I realized right then and there that both Mr. M and I can benefit from each other during my stay in Bangkok. I offered to hire his services for the next day, and in exchange for his time, I offered to pay him 300 baht, 10 liters of gas, and free meals for which, to no surprise, he readily agreed.

The time of my life

With Mr. M as my unofficial guide, I had the time of my life in Bangkok. In addition to all the tourist attractions I had explored, I was fortunate enough, as a self-confessed shopaholic, to plan ahead and have my time to shop at Chatuchak weekend market – a large, covered open-air market where you can find anything and everything that’s available in Thailand – from handicrafts to jewelry to pets, at outrageously low prices to boot. Even then, according to Mr. M, you are still expected to haggle the already low prices further by as much as 50%-75%, which I did with gusto!

I had the wonderful experience of eating authentic Thai food in some out-of-the-way food stalls with Mr. M, which not only tasted heavenly, but also surprisingly cheap. Mr. M told me to always eat Thai food at stalls being patronized by the locals, which made a lot of sense, because only the locals know where great tasting local cuisines are served.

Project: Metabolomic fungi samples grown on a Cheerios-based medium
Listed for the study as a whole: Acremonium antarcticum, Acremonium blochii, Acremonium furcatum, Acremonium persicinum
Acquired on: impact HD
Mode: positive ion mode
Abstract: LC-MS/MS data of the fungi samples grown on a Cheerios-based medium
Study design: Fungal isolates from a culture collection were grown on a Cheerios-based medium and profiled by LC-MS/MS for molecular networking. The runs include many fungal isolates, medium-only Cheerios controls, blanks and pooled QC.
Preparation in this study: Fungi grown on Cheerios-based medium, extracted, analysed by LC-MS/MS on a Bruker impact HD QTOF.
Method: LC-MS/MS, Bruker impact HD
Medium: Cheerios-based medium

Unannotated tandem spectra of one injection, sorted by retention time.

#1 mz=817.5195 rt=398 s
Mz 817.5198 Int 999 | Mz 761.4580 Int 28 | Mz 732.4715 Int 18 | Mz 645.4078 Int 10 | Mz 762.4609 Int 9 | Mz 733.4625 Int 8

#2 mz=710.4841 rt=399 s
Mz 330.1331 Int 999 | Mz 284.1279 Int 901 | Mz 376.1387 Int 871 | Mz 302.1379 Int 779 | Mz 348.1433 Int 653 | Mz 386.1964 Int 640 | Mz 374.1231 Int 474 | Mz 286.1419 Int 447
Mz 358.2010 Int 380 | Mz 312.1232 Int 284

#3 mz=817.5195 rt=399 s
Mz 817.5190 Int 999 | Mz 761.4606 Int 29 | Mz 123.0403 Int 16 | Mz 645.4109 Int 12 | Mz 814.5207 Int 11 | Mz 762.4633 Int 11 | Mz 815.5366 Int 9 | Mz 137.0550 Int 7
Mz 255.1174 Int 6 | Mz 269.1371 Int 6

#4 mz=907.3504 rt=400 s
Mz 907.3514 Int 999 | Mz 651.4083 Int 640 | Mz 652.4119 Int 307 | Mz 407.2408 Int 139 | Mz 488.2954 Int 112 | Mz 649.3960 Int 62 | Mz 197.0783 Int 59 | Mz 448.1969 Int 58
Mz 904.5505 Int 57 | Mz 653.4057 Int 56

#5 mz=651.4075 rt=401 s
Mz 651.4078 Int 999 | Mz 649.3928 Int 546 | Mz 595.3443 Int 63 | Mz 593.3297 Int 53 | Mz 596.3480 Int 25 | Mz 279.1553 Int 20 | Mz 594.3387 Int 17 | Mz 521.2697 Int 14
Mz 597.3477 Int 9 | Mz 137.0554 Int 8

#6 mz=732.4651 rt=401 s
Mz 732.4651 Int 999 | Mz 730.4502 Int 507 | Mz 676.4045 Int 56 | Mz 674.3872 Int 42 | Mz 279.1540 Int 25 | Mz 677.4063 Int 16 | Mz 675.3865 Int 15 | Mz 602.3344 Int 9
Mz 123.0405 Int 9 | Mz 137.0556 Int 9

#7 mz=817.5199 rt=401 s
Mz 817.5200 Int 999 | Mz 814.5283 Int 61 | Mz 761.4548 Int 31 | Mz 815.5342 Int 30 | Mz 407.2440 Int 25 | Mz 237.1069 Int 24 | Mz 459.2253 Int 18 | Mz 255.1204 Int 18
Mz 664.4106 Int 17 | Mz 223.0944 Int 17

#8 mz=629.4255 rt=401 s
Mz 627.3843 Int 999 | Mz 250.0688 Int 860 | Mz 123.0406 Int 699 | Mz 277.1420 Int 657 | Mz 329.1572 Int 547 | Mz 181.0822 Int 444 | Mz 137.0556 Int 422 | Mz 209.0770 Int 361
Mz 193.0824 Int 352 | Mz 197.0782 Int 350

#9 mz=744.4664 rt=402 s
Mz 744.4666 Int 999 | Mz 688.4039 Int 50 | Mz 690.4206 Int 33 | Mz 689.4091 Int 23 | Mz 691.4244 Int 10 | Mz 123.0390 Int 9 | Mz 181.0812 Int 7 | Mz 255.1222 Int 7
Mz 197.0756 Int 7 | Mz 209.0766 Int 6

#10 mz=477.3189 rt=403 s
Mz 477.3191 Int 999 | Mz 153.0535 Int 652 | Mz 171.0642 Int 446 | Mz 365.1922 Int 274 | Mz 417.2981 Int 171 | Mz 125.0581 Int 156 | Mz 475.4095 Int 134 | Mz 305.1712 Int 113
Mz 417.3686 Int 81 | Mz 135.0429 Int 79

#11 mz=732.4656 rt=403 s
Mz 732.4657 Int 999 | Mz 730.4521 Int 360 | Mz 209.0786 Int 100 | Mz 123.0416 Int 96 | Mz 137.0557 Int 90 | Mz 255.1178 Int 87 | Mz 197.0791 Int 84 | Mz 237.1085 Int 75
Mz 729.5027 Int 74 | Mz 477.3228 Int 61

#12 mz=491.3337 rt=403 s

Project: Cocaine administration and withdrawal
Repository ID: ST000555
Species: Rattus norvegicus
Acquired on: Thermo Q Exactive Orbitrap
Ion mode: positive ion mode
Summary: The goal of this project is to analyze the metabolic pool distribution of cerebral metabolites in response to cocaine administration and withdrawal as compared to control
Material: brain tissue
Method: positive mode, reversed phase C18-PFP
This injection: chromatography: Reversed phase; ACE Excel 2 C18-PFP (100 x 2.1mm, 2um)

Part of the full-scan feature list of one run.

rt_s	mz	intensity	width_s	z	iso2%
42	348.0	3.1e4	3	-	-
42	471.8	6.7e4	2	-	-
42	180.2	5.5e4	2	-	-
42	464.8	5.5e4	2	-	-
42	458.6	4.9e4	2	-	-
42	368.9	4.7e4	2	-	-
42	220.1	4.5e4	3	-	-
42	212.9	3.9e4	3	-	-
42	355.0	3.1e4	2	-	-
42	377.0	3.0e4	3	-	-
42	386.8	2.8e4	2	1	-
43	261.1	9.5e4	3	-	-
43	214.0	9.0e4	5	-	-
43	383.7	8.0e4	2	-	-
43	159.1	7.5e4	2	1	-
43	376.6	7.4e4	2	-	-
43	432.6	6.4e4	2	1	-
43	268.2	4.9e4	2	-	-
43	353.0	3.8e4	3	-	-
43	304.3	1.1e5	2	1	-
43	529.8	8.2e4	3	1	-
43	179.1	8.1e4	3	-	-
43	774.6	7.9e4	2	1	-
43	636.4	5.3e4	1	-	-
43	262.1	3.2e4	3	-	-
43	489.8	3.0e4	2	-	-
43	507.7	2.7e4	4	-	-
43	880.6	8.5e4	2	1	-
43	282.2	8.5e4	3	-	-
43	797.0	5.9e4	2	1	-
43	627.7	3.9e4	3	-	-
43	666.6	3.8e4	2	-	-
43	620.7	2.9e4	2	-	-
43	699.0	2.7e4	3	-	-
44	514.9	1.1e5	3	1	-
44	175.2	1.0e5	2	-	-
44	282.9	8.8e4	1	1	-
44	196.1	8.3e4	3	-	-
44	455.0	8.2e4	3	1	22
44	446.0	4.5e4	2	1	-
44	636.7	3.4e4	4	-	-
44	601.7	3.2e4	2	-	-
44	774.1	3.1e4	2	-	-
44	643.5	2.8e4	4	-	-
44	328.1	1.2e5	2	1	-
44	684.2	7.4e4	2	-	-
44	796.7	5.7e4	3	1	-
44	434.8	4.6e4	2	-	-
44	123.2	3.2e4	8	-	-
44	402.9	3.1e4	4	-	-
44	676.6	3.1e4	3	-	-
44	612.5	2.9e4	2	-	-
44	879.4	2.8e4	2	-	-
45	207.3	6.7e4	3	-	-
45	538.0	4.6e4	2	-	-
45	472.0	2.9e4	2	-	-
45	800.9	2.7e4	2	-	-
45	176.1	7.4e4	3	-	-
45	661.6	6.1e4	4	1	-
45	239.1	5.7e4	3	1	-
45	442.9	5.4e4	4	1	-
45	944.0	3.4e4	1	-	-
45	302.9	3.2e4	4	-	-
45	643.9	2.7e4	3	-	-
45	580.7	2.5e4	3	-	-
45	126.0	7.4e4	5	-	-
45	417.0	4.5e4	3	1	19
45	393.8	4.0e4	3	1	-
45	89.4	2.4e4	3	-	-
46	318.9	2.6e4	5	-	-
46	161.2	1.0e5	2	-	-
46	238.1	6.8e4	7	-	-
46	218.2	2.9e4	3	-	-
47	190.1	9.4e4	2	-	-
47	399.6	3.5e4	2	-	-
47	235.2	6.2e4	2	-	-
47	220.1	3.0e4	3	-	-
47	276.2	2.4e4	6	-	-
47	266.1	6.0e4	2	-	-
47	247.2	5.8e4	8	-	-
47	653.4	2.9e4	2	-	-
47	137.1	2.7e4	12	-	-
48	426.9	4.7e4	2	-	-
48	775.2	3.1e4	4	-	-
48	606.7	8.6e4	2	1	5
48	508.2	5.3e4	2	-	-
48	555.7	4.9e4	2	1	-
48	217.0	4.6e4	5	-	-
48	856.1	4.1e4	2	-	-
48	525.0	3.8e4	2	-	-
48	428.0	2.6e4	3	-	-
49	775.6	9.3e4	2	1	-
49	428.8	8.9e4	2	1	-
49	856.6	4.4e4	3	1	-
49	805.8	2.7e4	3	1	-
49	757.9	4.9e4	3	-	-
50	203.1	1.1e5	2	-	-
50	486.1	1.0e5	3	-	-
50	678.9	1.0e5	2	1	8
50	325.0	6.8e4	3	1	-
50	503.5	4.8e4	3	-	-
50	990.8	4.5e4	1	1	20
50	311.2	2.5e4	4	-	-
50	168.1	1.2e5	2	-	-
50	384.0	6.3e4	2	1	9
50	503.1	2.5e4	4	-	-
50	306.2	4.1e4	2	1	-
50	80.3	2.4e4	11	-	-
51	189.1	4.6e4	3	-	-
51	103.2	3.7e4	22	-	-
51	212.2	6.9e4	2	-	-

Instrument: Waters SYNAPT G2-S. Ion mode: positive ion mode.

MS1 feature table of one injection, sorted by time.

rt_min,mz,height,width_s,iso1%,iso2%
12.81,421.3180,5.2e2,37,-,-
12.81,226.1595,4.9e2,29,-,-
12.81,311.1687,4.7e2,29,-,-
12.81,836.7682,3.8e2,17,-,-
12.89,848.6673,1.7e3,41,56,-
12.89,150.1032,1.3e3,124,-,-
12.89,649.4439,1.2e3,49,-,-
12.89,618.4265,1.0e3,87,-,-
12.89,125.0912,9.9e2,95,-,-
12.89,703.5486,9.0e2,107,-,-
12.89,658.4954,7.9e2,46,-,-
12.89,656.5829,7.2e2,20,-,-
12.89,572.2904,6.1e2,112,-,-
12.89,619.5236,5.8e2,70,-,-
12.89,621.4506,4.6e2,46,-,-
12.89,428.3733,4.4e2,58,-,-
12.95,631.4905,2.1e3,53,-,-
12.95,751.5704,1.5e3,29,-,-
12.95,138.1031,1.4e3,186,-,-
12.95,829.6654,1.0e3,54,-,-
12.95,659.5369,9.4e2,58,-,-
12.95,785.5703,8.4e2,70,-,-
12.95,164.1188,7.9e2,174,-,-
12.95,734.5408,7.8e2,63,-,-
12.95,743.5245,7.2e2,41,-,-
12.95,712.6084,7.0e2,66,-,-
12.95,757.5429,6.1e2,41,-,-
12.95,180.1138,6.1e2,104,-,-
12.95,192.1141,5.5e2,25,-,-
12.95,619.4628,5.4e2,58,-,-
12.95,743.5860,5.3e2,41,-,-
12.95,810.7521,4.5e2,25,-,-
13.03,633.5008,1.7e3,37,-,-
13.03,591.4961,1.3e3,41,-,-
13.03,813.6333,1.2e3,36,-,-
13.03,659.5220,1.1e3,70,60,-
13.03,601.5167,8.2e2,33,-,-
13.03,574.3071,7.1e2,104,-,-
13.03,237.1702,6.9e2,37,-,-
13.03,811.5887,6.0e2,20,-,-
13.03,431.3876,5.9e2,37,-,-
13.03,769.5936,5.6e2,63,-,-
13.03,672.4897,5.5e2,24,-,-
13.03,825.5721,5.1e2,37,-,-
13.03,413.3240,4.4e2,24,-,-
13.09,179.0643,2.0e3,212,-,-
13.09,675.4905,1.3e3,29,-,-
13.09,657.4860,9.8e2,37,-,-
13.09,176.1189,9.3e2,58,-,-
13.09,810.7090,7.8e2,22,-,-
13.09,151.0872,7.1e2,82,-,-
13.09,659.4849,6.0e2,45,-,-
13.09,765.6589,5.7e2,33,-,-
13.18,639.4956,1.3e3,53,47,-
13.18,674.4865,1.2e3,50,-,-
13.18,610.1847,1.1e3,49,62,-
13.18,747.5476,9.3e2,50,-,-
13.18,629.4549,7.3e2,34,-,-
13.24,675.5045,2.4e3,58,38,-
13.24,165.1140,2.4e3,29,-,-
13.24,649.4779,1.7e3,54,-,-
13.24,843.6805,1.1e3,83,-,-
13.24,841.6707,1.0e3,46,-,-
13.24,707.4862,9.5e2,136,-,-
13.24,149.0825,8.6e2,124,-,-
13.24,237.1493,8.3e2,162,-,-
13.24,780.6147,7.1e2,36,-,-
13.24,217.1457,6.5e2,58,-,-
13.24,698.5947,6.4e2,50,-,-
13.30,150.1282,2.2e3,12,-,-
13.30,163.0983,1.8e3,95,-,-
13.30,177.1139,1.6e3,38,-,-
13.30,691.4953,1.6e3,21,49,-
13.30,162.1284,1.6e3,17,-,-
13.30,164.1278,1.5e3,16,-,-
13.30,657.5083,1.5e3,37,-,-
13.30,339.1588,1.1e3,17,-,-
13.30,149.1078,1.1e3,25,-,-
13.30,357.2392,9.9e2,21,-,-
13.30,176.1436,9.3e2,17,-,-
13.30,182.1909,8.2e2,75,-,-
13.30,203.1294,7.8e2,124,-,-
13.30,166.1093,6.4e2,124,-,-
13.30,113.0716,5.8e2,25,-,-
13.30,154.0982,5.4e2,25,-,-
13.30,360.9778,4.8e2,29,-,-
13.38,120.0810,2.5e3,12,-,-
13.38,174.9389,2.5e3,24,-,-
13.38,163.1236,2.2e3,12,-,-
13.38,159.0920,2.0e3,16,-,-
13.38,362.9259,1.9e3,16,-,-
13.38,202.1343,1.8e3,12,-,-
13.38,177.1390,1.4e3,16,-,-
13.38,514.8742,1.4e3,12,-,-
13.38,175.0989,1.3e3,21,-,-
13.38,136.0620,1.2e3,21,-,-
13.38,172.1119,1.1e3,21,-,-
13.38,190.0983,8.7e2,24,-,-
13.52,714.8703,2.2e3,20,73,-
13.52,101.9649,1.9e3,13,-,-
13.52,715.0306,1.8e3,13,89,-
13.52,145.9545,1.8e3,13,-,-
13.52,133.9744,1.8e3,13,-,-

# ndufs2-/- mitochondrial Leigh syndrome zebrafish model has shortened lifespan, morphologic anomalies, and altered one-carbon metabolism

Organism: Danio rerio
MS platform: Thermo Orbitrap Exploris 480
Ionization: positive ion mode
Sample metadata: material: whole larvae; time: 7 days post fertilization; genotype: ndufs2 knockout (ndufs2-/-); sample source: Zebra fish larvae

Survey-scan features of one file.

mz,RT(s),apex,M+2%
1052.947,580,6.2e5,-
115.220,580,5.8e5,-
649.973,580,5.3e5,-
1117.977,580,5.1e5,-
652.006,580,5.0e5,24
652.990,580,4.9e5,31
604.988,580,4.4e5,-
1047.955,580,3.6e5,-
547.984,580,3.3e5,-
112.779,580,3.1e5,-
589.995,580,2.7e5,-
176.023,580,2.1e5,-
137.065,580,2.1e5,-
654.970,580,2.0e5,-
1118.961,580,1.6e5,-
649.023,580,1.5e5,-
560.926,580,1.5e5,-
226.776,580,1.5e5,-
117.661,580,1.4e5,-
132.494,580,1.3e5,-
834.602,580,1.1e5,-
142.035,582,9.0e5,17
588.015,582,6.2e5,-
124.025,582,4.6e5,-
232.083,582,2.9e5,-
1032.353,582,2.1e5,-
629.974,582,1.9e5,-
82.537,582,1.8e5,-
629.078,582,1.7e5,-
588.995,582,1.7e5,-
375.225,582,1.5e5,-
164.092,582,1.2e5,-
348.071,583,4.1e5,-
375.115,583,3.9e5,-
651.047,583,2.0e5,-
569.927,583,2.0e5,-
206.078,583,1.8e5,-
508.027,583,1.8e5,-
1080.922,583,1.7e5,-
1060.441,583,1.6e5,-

The deal I had with Mr. M was a stroke of genius, and by thinking quickly on my feet, I was able to get an amazing Bangkok experience on my first trip to Thailand. But my love affair with Thailand did not end on that first visit. I made many trips through the years, and I always made sure I ride the tuk-tuk with the usual arrangement of hiring the driver on a fixed price for the whole day to go around a particular place on my first day.

Agree on the fare first before you ride

If you do not want to hire a tuk-tuk for the day, always remember to mutually agree on the fare first before you ride and the driver starts off because a tuk-tuk does not have a taxi meter.  Because of their low income, most drivers will charge you more than what the ride should be, by as much as ten times the normal rate. It is best to take a tuk-tuk ride when you know the usual cost of a similar trip in a taxi, and you should never agree to pay more than this.

In fact, a tuk-tuk should cost much less than a taxi because it is not air-conditioned. Although very few tuk-tuk drivers will give you a fair deal, I always make sure to reward an honest driver by giving a tip of 30 baht whenever I encounter one. But if a driver is not fair and a bit aggressive on the price negotiation, I only pay for the agreed fare and nothing more.

How to properly flag down a tuk-tuk

The tuk-tuk is primarily a tourist vehicle; locals will ride a tuk-tuk only if they have a month’s worth of groceries or cumbersome packages with them or, if they are riding in a group. Thus, it is not difficult to find a tuk-tuk if you are obviously a visitor. In fact, drivers are notorious for honking their horns and yelling, “Hello!” just to get your attention, and they also tend to gather outside popular tourist destinations. If ever you need to flag one down, never waggle your forefinger at the driver; you should call the attention of the driver with an outstretched arm, palm faced down, and flap your wrist as though you are patting a small child on the head or waving goodbye to the sidewalk.